March 23, 2010

Norman Yoffee
Dept of Near Eastern Studies
University of Michigan, 202 S. Thayer St., room 4111,
Ann Arbor, MI 48104-1608

Dear Professor Yoffee:
I was delighted to read your chapter “Collapse in Ancient Mesopotamia” in the book Questioning Collapse.  For years I have wished I could communicate with someone who was a professional in Mesopotamian history and was interested in collapse.  Being interested in the global picture is great, too.  Here’s why:  I have looked up the ages of the various Mesopotamian civilizations (regimes, empires, whatever you want to call a whole lot of people spending their lives cooperating) and broken them down into fifty year increments.  Then I graphed at each fifty year mark the likelihood that the civilization would survive the next half century.  Here is the graph.

Information taken from R. H. Carling THE WORLD HISTORY CHART International Timeline Inc. Vienna, VA 1985.  The experience of Southern Mesopotamia.  I broke the Ottoman Empire into two, because their Janissary elite came from two different sources during the early and late empire.

Of course you could do a much better job of putting the data together, but you see the point.  Extrinsic causes of collapse like climate change were they important would give a horizontal line; the climate was not responding to the empire.  Intrinsic causes, such as administrative incompetence, would give a rising line as the older empires, having proved their ability, would be more durable than the average of the younger ones.  There is nothing else I can think of except genetics.  Evidently the genetics of large populations, such as the ruling class of an empire, produce infertility ultimately bringing the empire down.  Little populations like farming villages are just about immortal.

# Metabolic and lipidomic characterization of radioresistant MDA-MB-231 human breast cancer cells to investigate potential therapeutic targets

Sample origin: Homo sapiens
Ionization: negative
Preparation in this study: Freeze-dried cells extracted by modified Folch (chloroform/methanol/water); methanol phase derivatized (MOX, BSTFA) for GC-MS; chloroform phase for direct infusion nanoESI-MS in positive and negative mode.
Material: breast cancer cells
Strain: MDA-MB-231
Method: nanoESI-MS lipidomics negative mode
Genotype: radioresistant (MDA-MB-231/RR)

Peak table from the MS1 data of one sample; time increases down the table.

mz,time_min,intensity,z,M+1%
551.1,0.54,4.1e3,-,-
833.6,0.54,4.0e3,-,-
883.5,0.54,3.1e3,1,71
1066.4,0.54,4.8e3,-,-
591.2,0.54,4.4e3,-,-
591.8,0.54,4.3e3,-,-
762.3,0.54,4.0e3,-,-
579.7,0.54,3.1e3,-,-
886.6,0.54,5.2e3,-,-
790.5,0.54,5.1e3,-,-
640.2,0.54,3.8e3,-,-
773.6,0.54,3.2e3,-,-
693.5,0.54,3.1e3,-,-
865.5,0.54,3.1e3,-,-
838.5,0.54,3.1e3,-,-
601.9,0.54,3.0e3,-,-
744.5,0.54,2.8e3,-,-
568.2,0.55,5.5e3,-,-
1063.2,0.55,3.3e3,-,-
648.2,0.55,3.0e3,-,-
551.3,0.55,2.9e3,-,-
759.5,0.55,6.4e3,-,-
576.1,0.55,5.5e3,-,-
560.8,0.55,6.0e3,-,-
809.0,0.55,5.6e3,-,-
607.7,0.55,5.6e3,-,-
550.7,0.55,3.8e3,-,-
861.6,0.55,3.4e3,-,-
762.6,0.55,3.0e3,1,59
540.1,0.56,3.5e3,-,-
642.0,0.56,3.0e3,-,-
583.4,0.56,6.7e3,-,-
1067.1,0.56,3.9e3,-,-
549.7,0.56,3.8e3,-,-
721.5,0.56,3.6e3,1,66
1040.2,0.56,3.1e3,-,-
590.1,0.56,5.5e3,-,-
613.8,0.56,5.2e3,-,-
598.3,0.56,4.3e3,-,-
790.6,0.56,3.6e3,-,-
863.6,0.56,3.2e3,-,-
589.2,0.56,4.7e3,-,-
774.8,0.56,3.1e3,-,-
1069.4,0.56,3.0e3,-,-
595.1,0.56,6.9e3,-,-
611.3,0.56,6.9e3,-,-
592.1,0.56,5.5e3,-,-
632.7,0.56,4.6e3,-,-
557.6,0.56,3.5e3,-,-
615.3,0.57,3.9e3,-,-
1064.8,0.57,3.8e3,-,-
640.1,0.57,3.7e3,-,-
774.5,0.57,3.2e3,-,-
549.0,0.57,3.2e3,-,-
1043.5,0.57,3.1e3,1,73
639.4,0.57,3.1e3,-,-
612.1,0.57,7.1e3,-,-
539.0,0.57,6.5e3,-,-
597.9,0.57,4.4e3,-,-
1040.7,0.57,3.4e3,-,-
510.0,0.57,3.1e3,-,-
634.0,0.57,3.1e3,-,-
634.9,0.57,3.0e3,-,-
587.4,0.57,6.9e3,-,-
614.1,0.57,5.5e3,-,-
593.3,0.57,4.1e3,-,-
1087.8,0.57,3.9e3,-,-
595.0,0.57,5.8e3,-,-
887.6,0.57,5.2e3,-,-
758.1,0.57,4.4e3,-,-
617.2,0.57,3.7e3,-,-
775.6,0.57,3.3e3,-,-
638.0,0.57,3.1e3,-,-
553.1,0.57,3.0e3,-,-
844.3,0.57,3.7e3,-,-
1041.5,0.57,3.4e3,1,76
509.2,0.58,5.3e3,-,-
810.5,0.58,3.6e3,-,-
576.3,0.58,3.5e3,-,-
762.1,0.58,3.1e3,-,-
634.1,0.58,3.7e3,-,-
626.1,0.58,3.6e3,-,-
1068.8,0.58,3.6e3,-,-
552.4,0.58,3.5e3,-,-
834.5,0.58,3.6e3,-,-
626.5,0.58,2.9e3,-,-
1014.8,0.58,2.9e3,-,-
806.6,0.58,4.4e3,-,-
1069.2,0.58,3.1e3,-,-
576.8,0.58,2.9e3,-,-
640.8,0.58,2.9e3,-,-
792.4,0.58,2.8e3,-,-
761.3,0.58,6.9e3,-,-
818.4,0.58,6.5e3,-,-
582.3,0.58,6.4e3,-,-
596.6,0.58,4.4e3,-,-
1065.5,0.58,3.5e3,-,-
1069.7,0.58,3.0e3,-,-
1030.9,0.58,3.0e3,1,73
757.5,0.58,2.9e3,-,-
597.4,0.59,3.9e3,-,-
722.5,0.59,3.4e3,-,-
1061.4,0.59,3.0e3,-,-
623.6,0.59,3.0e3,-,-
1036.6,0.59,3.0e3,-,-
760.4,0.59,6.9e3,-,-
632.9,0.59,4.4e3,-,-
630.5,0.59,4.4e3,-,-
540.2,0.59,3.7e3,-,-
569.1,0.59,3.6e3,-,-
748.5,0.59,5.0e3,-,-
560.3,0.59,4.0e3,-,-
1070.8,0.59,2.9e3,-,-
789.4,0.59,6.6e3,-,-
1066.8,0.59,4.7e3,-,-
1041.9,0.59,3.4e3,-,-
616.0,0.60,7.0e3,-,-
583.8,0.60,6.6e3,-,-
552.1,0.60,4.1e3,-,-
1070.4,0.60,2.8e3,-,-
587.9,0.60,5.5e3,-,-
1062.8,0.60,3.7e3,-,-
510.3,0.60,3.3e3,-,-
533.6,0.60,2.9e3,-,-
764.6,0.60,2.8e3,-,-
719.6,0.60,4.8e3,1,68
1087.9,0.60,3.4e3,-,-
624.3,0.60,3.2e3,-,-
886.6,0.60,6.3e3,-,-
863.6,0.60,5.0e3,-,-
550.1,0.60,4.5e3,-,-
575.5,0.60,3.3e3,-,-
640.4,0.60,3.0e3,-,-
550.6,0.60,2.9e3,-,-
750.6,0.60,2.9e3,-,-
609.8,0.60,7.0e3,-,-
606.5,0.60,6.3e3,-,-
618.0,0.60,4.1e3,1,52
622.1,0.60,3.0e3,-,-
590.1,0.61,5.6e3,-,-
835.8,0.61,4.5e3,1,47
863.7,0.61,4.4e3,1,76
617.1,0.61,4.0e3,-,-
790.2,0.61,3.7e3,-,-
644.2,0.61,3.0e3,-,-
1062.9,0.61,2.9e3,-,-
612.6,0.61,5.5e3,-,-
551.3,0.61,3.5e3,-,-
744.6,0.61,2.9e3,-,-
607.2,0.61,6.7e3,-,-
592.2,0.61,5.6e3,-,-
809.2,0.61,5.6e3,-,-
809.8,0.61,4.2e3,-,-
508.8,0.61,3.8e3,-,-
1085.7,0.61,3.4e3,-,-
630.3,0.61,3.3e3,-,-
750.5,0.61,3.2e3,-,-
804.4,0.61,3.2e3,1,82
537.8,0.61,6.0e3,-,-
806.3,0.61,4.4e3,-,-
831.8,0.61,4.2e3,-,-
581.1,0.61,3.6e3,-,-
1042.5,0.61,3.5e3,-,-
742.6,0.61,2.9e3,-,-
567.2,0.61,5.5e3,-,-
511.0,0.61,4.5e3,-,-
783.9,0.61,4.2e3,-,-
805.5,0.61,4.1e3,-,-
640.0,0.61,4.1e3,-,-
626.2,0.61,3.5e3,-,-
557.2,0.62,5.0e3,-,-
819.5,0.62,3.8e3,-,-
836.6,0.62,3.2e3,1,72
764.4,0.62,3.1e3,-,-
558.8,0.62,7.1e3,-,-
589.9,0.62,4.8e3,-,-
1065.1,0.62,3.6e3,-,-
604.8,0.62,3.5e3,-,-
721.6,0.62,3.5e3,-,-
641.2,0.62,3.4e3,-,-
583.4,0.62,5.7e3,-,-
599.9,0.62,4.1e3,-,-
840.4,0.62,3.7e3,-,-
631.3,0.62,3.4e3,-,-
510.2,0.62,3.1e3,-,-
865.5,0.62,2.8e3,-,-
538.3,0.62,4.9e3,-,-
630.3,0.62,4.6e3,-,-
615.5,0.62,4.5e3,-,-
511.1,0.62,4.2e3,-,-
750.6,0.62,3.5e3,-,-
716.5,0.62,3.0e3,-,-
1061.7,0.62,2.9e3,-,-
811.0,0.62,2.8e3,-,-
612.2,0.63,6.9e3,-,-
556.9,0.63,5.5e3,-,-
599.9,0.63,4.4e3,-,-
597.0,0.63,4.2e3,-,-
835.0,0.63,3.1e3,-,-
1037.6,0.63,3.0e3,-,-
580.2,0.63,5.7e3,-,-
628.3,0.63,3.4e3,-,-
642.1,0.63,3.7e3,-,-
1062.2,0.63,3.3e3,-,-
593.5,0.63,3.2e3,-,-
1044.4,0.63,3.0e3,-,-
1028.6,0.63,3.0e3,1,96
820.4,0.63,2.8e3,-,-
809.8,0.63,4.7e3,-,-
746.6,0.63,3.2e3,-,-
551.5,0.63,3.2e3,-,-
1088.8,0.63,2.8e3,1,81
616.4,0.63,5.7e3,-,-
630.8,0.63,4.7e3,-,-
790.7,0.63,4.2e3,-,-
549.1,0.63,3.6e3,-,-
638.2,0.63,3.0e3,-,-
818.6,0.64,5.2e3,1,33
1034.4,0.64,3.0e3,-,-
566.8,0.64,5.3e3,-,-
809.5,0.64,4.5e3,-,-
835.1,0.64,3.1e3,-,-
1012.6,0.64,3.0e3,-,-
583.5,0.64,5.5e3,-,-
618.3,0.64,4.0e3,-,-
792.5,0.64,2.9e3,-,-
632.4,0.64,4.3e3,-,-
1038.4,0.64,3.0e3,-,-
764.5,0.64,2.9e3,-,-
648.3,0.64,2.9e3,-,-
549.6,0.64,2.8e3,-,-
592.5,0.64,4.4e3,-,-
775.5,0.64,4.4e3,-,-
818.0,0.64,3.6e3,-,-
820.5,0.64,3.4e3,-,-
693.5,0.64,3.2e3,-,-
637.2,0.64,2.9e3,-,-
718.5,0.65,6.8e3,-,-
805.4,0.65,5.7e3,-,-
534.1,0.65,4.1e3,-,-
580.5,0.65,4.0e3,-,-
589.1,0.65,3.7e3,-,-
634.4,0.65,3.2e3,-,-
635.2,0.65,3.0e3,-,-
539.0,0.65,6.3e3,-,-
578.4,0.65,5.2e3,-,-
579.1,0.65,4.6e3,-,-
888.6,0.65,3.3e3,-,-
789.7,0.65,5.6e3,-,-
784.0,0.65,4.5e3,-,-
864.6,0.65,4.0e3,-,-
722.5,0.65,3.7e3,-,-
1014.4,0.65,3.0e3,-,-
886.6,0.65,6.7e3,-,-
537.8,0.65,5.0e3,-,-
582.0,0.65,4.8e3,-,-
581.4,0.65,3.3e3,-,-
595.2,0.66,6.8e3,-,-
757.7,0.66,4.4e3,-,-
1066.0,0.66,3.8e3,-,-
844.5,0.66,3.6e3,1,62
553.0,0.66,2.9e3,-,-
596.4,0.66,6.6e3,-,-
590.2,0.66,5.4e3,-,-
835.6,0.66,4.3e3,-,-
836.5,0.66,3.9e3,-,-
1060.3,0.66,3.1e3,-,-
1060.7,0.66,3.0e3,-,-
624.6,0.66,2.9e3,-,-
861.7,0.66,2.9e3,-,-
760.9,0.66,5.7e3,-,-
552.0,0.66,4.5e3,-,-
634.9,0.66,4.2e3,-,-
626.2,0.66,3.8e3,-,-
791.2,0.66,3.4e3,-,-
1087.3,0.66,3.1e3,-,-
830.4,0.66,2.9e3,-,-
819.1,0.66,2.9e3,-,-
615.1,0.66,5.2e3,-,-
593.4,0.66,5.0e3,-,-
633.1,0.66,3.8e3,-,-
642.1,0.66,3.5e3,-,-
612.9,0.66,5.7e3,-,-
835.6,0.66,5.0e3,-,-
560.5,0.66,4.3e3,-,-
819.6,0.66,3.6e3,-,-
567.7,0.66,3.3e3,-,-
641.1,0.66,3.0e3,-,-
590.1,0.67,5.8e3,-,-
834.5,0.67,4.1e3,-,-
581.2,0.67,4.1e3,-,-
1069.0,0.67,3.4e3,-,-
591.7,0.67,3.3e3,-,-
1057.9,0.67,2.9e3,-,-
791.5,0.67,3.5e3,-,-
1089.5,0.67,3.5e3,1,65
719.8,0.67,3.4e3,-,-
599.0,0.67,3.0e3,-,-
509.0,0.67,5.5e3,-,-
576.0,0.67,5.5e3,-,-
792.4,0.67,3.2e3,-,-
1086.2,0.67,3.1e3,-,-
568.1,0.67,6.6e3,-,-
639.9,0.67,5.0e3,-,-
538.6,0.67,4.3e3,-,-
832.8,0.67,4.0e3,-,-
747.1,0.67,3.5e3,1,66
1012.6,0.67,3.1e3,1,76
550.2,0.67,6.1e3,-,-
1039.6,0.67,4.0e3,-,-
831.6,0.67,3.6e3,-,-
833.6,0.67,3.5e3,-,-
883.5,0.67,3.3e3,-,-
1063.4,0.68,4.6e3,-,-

As for the global picture, here is a graph of birth rates around the world broken down into most, middle and least developed regions.  UN numbers. 

The vertical axis is the average number of children born per woman.  The horizontal axis gives the dates of the surveys.  If you follow the least developed region to 2005 and then go back to the time when the middle had the same birth rate, follow it to the same time and then skip back to follow the most developed, you get this:

Slick, eh?  You’d think both of those curves were out of a physics text.  It seems that fertility is simply the most predictable thing there is about people, and is now a threat.  Look how long it has been since the developed world could replace itself.

There is a lot more evidence, but best bits of which I am sending along in the form of a poster (big type, lots of pictures). 

Despite what is clearly massive evidence for the cause of collapse, this issue is never addressed in Collapse or in Questioning Collapse.  Not a single mechanism entertained in either book comes even close to predicting the first graph.

As an expert in the field you can easily produce a more professional analysis of the history and propose the only obvious answer.  You can expect to be hooted at a great deal, but as you will see from the poster, this is not something that is going to be disproved any time soon.  Sooner or later they must come around.

I am including a short DVD, but there is more information on the poster including, crucially, the physical location of the mechanism that is causing this.  There is also more information along with my letters at

If you would be so kind, let me know what you think.  Meanwhile if I can clarify further or help in any way, do let me know.


M. Linton Herbert MD 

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